How I Survived Birthing My +10.5LB Baby :: Postpartum Issues

I’ve taken a two week break from writing and being present on social media, not because I needed to limit my intake of the massive amount of messaging that I’m constantly inundated with, but because I was tending to my mental, emotional and physical health – for real!

As we approach my baby girls’ 2nd birthday I am reminded of my birth story and postpartum changes I went through that I’m still affected by; so I thought I’d share some the details of my journey, particularly about the changes with my body.

Having a baby we all know will forever change a woman’s physical stature but more recently there has been a lot of media coverage around the mental changes as well, such as postpartum depression.  All of these alterations have significant impact on life – I personally still feel like Im suffering from postpartum related issues.


My husband and I both were larger than the average 6-7 pound baby so by genetics alone we knew our little one was going to be a chunkers.  My baby was born at 41 weeks and 4 days; just a few days shy of being induced. I had gained 30 pounds during pregnancy but I wasn’t laser focused on my gains, instead I did lots of walking, prenatal yoga to help ensure my body was strong and healthy enough for the natural birth I desired. Despite my efforts to be as active and kind to my body while carrying I was unable to deliver Bellamy vaginally due to a number of factors. My water had been broken for over 24 hours, I would not dilate beyond 5 centimeters and Bellamy wasn’t responding to the number of “interferences” my midwife was introducing. She had inserted her hand in to touch her head, pressed all over my Belly during contractions to see if she would kick, move or anything – Bella wasn’t budging.

At 7:30am on July 12th, 2016 (6 hours post arrival to Labor and Delivery) Sean and I made the decision to have a cesarean. Talk about ear screeching crying – I had a meltdown, I threw the oxygen mask on the floor and proceeded to get off the bed as if I wasn’t hooked up to serval monitors. When my feet hit the floor I was swiftly humbled by the puppy pad that was laid out because during contractions I could not control my urine. I turned to my husband and quickly pulled it together as time was of the essence. After coming to terms with my fate I put my South Philly mug on and said, “I want to see my baby now!” 27 minutes later I was lying on the surgical table having battles of shivers and chills from the anesthesia listening to the staff shout “NOW that’s a big baby!” And I hear more and more voices chiming in and finally was able to find the strength to belt out “HOW BIG IS SHE?” “Someone tell me something, please!” Keep in mind, I’m still being sewn back to together, Bellas umbilical cord was also still attached as we requested a delayed cord cutting. I also hear the pediatric nurse that was assisting Sean with the cutting say, “I think this is the biggest umbilical cord I've ever seen!” They finally shouted to me that Bellamy was 10 pounds 7.2 ounces – DAAMMMNNNN. Literally, she was the biggest baby I've ever known personally… and she came from my body, this was a major pause moment for me.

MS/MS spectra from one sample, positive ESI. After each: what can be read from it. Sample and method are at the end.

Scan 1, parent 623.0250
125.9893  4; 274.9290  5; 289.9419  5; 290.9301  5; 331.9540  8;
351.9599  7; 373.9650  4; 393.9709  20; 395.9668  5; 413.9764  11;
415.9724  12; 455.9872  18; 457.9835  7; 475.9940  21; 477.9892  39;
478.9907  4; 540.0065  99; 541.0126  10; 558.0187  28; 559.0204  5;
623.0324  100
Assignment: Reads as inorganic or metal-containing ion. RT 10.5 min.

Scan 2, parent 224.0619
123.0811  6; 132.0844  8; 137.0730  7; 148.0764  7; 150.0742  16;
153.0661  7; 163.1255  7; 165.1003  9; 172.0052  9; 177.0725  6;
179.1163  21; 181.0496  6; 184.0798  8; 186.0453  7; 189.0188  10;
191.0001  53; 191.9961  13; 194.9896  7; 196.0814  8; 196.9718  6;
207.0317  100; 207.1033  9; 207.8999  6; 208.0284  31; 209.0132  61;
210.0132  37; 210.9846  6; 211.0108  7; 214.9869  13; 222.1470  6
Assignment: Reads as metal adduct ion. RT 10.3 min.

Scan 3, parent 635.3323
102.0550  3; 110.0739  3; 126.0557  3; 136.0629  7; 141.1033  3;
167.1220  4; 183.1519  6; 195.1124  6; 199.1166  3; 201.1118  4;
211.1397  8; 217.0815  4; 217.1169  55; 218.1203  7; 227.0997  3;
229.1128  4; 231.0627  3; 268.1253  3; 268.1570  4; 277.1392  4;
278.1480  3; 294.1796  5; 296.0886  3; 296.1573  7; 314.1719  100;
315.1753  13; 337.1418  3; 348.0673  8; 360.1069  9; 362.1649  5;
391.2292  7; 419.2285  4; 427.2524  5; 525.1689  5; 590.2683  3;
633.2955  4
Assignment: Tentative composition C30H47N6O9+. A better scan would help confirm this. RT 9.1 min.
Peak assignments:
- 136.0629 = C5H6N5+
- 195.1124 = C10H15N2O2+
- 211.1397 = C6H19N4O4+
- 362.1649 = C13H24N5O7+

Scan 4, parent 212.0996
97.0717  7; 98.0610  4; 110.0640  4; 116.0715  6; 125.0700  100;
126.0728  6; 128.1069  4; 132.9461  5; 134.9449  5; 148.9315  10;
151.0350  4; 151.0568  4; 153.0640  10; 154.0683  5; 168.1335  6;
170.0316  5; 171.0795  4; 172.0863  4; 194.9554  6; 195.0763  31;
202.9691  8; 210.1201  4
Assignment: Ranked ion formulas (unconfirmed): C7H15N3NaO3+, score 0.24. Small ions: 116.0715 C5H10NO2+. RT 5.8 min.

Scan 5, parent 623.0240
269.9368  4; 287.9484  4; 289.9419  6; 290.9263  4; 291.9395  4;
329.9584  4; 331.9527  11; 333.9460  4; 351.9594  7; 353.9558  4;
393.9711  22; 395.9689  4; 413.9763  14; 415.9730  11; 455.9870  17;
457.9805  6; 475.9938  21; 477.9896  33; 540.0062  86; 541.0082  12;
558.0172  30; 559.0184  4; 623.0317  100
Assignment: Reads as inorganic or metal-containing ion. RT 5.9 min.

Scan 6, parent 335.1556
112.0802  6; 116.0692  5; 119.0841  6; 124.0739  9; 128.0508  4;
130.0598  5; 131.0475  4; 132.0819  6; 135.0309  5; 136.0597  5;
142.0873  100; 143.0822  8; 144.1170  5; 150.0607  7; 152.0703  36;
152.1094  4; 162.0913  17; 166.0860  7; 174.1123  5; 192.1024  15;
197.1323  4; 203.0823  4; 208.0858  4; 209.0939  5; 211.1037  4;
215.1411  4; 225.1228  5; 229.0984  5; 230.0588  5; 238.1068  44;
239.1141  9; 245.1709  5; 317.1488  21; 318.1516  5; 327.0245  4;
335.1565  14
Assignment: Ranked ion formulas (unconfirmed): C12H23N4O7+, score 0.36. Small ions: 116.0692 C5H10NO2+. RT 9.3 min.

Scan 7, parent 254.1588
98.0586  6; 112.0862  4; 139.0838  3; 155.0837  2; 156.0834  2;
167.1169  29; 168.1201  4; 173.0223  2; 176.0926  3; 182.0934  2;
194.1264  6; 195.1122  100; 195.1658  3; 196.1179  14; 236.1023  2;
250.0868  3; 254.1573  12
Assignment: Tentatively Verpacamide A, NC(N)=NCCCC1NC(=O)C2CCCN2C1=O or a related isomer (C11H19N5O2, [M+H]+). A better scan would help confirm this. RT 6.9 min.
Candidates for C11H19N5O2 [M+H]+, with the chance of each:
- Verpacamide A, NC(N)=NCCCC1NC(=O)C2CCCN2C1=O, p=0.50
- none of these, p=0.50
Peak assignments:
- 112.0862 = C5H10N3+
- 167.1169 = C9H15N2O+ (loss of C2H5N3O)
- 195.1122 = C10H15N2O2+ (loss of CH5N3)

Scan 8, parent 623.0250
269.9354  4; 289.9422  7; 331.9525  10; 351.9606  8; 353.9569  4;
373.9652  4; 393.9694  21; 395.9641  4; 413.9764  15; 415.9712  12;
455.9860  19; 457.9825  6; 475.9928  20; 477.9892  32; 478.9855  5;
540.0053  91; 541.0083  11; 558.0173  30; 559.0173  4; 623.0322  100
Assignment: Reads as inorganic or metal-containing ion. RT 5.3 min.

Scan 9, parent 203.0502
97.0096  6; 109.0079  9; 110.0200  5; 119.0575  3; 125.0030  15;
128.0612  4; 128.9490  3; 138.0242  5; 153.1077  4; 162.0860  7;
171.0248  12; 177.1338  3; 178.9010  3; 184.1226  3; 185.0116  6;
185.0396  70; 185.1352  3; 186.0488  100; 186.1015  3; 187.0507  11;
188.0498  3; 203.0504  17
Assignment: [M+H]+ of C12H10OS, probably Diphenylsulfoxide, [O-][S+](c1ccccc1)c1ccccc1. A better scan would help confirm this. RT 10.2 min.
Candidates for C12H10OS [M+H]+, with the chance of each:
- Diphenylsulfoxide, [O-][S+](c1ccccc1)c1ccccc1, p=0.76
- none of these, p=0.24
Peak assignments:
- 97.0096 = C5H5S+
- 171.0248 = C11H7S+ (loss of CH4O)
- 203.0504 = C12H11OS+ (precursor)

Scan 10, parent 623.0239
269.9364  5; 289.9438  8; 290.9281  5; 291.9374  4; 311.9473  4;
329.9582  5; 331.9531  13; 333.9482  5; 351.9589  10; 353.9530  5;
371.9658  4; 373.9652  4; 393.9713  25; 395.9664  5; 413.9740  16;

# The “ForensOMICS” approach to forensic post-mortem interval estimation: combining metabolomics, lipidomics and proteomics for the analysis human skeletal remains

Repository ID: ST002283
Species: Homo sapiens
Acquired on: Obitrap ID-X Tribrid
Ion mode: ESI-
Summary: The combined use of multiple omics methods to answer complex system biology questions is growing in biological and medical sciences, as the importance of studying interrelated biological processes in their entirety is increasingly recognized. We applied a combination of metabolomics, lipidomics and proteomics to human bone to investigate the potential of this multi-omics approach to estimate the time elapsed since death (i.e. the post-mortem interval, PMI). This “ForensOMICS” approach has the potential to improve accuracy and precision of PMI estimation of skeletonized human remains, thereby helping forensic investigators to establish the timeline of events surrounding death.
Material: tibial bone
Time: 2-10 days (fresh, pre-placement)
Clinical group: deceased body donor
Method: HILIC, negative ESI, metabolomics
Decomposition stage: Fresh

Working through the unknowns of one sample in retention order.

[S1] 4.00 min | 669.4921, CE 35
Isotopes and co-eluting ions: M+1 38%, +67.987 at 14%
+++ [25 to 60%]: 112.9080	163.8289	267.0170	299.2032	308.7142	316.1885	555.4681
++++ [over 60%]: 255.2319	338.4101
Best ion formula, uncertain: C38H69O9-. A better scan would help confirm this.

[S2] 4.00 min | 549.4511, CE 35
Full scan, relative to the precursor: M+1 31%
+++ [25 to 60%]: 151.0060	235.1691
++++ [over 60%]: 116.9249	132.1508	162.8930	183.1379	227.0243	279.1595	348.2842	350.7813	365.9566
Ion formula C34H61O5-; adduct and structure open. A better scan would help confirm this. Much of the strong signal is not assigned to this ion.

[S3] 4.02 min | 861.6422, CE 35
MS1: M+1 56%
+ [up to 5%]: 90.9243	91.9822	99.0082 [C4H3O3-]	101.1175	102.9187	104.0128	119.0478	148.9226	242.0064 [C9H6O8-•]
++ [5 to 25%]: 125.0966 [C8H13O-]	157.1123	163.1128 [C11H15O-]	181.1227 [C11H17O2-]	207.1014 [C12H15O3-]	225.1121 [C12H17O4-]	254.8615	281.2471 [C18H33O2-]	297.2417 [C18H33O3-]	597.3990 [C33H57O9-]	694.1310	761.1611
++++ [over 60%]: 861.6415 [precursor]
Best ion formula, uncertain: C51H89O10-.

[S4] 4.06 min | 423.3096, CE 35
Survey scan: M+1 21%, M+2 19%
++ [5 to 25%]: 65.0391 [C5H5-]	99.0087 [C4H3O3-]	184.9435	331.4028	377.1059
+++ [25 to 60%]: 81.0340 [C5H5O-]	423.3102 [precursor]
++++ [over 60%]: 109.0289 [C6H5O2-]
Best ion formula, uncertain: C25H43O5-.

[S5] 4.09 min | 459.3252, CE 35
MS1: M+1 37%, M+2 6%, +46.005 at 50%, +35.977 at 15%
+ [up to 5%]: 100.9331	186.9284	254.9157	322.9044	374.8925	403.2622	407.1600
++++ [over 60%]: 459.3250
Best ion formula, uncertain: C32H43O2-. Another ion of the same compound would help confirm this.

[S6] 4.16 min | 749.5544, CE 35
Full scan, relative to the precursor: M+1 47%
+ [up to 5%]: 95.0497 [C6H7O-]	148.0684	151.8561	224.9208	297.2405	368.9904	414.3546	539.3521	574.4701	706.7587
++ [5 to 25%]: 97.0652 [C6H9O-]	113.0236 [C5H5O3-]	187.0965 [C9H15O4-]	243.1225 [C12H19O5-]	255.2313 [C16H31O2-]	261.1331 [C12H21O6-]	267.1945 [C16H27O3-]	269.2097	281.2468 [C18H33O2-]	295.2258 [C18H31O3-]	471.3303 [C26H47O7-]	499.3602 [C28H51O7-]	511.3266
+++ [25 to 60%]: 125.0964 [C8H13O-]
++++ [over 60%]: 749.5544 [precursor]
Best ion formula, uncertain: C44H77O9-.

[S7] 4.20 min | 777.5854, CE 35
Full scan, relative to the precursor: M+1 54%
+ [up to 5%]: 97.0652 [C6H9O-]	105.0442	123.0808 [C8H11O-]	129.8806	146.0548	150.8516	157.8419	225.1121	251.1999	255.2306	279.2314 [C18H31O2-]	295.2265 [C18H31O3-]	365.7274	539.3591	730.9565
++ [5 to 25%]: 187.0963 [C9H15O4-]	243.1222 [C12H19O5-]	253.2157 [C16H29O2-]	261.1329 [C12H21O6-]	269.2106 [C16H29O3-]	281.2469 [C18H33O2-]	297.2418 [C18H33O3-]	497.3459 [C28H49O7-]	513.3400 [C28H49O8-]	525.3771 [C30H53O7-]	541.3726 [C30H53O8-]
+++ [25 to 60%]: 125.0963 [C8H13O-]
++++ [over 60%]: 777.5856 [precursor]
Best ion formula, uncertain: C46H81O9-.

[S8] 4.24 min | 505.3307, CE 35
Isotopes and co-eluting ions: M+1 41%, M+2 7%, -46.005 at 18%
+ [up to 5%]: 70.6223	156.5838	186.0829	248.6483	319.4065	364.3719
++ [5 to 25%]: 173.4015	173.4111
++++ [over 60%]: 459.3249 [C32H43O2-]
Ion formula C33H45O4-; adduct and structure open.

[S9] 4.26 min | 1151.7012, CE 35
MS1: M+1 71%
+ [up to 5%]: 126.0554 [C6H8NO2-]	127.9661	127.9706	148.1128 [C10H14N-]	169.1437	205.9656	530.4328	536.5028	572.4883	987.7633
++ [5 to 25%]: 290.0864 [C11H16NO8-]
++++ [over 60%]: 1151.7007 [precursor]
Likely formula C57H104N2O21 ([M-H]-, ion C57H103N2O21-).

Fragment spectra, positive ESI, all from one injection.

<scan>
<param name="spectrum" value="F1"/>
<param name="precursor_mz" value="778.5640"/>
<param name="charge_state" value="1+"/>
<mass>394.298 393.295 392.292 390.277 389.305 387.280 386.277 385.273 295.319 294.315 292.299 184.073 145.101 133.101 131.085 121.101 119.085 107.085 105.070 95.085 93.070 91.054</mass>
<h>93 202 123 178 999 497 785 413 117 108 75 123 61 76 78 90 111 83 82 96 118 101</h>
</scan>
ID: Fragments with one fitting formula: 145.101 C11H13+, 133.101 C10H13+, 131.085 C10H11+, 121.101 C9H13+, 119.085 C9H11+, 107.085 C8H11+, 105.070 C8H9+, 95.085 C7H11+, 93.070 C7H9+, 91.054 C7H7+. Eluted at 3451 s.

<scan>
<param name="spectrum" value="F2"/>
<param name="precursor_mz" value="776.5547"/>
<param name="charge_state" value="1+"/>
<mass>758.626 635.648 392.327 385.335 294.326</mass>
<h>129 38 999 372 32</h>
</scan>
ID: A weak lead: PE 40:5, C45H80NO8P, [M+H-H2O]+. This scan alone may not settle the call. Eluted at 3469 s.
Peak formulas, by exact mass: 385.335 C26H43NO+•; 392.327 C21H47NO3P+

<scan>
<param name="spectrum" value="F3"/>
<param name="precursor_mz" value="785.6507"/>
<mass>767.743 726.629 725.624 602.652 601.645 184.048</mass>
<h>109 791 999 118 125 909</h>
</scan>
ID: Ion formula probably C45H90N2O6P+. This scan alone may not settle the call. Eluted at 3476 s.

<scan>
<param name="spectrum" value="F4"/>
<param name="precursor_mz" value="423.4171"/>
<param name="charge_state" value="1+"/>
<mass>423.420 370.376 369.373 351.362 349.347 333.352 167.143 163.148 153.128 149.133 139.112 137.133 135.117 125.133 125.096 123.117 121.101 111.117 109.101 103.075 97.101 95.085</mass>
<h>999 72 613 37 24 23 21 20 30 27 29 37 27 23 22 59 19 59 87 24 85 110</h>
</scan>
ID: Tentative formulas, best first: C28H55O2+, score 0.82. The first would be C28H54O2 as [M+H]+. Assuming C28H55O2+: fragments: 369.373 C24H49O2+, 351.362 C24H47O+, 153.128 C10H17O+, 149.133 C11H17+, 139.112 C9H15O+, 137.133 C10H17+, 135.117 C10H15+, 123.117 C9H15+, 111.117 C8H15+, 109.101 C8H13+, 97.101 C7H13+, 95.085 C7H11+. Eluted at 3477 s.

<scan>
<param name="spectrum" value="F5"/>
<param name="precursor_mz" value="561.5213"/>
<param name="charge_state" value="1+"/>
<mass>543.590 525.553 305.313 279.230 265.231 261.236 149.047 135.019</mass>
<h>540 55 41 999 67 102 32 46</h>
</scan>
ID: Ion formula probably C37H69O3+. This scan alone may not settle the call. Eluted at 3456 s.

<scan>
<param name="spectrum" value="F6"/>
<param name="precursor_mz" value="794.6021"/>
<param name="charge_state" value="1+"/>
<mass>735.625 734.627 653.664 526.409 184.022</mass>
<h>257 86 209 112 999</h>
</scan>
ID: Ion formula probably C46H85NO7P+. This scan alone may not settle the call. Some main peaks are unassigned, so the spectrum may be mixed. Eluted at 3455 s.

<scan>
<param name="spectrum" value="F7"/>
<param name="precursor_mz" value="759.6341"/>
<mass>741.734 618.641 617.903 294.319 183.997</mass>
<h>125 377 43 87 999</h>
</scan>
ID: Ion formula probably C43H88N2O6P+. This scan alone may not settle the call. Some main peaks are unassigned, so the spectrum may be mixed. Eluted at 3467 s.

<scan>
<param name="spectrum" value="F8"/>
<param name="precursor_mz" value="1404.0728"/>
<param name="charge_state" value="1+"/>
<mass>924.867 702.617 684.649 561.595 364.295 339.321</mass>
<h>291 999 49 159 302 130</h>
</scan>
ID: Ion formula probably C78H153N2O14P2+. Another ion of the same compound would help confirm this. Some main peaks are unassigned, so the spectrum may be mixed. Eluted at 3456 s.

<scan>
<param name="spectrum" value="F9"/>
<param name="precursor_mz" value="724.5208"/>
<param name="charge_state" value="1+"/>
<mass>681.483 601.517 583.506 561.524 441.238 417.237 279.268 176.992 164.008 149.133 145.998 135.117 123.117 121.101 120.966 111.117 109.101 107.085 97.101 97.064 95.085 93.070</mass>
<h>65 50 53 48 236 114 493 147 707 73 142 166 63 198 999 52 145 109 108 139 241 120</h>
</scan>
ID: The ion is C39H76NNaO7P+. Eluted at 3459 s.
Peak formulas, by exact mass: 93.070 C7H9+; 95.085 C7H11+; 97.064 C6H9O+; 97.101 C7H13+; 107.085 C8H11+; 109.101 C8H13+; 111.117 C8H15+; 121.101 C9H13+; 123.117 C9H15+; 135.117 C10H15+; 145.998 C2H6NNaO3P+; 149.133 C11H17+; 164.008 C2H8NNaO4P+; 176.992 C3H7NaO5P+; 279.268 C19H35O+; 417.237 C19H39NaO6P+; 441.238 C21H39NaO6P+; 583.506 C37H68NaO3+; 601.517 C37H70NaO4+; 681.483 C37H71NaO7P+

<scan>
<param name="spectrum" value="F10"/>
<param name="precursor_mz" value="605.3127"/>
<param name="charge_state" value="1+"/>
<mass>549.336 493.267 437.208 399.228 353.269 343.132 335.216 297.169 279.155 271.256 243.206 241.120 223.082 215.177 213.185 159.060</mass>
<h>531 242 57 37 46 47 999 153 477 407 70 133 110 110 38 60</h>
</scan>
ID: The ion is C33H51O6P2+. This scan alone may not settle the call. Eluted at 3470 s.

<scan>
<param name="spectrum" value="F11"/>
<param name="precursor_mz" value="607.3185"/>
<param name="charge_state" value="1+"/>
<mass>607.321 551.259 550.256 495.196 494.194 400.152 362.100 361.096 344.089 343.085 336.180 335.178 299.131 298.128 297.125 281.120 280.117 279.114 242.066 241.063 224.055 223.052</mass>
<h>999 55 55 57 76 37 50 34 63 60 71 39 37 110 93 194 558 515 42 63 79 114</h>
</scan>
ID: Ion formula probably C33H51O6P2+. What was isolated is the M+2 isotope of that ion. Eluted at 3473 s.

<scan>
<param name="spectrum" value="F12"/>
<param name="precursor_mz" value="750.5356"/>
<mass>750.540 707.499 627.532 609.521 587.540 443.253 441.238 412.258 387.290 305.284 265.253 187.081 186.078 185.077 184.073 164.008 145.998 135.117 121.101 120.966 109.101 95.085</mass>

So what happens to your body after major abdominal surgery? After carrying a baby the size of mine? Fast-forward to my first appointment with my midwife, I was 1 week postpartum. It was at this visit that I found out one of my dissolvable staples had come out (likely from me doing the most and not staying off my feet as instructed). And yep my gangster and very much old school Midwife sutured me back in that very moment, no warning! Scaring memory #1.

NOTE: Your doctor or midwife will set up a 4-6 week birth appointment to check on your physical recovery from pregnancy and delivery, see how you're doing emotionally, and address your needs going forward. However C-section moms, for example, will have an appointment a week or two after delivery to have your incision site checked to ensure its healing properly.

I also learned at this appointment that my abdominal muscles were separated permanently. This condition is known as Diastasis Recti a.k.a the mommy pouch. I was immediately referred to a physical therapist that I was recommended to see once per week. I tried to keep up with the visits but traveling 20 minutes with a new born in the dead of summer, coupled with some horrific diaper/carseat blow ups and on demand breastfeeding sessions, I was OVER it. I took what I learned from the PT and tried to do my exercises at home.   I also researched some helpful mommy blogs to get through, here’s one that I used: DA Helpful Exercises

In more recent times, my heartburn saga continues. This symptom was introduced to me during pregnancy but never left and has gotten more intense. My insides were so compressed that the band at the top of my stomach loosened allowing stomach acid to escape – this is probably the most painful lasting side effect of pregnancy. I am still dealing with residual effects of it. I think I will forever be on a Rolaid and Tums regimen, sadly. The most disappointing thing is I will never have a jalapeno margarita again L

Despite my hardships on this journey and physical transformation nothing will ever take away the pure joy my baby brings me and this blinding and powerful feeling is the very thing that allows us moms to do the pregnancy thing again.

Signing off and thanking GOD for the amnesia.

Helpful exercise tips for DA sufferers.

Helpful exercise tips for DA sufferers.